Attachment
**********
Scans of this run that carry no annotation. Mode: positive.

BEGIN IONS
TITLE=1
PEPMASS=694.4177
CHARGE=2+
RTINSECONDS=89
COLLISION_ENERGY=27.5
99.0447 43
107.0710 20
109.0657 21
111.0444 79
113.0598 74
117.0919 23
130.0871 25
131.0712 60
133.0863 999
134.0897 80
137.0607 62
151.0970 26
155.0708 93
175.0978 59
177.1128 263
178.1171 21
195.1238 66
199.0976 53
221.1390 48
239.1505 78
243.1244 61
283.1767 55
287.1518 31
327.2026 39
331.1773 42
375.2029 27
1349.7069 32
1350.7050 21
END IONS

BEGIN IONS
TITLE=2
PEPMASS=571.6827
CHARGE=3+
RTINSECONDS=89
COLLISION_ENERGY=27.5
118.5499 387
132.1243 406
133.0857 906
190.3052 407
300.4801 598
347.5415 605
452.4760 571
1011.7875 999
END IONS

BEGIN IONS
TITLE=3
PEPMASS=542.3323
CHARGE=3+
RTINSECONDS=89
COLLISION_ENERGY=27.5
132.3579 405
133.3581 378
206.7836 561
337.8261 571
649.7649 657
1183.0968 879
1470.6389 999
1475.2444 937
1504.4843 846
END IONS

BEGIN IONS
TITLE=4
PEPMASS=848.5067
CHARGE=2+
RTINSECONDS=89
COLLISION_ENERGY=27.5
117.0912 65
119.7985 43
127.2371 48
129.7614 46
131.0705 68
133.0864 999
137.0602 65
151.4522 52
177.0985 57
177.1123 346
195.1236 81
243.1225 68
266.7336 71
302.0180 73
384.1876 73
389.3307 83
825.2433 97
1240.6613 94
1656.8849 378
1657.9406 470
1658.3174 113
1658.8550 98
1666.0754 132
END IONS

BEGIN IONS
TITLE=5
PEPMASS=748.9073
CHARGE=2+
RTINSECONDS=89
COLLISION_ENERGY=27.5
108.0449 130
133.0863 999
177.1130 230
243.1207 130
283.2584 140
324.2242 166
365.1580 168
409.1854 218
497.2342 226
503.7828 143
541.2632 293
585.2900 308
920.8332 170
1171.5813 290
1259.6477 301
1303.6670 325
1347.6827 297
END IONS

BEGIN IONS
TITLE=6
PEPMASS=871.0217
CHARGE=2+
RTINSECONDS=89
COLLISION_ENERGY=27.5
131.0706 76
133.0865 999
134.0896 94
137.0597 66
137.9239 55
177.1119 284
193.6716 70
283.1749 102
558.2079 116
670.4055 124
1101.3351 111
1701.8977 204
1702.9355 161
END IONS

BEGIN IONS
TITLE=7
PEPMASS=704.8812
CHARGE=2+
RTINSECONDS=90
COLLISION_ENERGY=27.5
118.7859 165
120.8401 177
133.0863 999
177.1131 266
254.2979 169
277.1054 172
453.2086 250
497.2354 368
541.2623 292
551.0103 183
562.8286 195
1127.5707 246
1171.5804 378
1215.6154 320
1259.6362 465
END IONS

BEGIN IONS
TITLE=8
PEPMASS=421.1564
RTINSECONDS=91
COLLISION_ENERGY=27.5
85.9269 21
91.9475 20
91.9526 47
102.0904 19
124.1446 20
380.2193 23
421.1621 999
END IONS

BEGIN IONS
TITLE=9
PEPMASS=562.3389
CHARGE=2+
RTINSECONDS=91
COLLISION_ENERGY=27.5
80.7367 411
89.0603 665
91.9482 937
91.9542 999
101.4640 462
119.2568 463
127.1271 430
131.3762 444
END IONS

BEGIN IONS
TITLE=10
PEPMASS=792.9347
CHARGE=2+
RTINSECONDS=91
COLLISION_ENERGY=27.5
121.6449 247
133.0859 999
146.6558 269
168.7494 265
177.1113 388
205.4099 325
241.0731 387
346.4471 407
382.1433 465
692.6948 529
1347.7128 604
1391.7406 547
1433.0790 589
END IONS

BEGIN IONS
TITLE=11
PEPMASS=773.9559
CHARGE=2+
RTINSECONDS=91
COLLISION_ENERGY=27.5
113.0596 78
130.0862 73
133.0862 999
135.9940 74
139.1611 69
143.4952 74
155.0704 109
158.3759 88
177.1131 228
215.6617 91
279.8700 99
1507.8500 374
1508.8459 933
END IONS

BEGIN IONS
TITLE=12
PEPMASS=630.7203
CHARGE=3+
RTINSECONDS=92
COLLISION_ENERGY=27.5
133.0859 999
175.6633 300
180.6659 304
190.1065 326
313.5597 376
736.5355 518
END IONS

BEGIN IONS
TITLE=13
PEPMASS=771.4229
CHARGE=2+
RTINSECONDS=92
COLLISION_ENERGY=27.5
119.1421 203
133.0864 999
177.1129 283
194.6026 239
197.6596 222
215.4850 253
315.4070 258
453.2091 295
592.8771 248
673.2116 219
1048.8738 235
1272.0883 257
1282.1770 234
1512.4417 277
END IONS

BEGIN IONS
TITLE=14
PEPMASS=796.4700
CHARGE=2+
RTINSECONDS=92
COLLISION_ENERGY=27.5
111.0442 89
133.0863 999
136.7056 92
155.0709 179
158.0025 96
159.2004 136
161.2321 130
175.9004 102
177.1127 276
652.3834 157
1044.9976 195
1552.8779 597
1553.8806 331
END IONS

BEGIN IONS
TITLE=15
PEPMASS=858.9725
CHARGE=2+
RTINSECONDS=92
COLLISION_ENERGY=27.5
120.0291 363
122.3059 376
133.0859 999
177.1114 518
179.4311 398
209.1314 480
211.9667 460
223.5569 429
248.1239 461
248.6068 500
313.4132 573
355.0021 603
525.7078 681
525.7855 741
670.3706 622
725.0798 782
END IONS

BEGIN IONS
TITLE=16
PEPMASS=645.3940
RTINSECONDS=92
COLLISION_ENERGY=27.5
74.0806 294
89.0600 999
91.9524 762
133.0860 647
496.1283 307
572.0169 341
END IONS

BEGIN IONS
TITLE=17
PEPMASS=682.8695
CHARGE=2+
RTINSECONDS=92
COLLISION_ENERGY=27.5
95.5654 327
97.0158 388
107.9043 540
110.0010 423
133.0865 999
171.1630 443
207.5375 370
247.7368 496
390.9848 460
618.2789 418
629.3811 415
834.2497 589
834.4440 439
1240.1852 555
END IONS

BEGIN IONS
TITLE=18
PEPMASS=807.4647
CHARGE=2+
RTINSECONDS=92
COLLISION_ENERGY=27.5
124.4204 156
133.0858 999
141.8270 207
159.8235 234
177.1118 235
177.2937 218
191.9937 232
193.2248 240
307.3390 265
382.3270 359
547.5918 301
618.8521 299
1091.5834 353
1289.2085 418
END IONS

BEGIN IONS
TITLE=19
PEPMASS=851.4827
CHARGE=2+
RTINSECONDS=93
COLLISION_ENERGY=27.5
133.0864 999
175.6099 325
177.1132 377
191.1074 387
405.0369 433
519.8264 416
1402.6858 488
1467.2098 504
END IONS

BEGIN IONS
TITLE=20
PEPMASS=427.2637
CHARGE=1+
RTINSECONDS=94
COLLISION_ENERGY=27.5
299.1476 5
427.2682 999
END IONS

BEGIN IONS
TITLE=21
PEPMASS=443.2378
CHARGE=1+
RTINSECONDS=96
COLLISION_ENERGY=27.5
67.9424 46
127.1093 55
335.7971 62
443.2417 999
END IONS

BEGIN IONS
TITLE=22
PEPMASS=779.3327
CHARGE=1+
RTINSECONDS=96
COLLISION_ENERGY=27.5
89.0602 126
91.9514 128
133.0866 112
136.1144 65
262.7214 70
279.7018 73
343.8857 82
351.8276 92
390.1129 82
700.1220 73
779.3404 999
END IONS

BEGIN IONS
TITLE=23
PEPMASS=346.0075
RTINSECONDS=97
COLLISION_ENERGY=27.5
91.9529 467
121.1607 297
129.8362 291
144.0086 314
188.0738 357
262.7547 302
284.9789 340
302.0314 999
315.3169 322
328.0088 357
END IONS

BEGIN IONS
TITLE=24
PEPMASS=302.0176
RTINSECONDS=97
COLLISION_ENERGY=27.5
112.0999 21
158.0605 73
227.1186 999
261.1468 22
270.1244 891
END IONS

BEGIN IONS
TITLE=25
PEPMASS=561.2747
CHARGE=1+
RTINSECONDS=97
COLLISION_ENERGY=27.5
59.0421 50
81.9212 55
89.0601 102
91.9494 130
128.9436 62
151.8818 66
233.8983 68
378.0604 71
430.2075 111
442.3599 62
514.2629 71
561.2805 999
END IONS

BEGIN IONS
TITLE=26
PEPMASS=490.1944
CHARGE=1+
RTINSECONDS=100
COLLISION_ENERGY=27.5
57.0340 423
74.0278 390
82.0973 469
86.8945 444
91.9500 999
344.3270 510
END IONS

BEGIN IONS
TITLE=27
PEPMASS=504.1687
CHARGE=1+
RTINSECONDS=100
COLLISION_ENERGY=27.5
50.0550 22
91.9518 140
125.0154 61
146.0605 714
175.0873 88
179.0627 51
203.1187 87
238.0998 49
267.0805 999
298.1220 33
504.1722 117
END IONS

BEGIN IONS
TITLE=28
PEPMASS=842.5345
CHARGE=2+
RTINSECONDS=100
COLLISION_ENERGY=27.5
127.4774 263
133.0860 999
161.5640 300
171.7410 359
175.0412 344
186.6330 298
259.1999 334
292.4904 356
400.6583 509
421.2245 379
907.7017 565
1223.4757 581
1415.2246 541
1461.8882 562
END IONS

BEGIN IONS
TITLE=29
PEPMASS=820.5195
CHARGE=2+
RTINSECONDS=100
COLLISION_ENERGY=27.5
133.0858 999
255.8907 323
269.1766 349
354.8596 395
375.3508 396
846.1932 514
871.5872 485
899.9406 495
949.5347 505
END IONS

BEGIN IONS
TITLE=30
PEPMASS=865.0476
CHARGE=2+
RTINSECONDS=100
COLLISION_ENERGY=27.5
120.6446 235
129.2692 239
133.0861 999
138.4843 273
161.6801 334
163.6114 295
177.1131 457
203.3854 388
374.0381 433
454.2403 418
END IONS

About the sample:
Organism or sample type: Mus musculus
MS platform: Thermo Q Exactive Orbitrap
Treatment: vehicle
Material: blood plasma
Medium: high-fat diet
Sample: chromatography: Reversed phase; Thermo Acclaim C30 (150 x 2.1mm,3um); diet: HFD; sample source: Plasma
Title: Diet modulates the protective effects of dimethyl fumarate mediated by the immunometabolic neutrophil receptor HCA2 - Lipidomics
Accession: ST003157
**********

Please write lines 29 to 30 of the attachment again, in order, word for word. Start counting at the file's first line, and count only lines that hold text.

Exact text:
283.1767 55
287.1518 31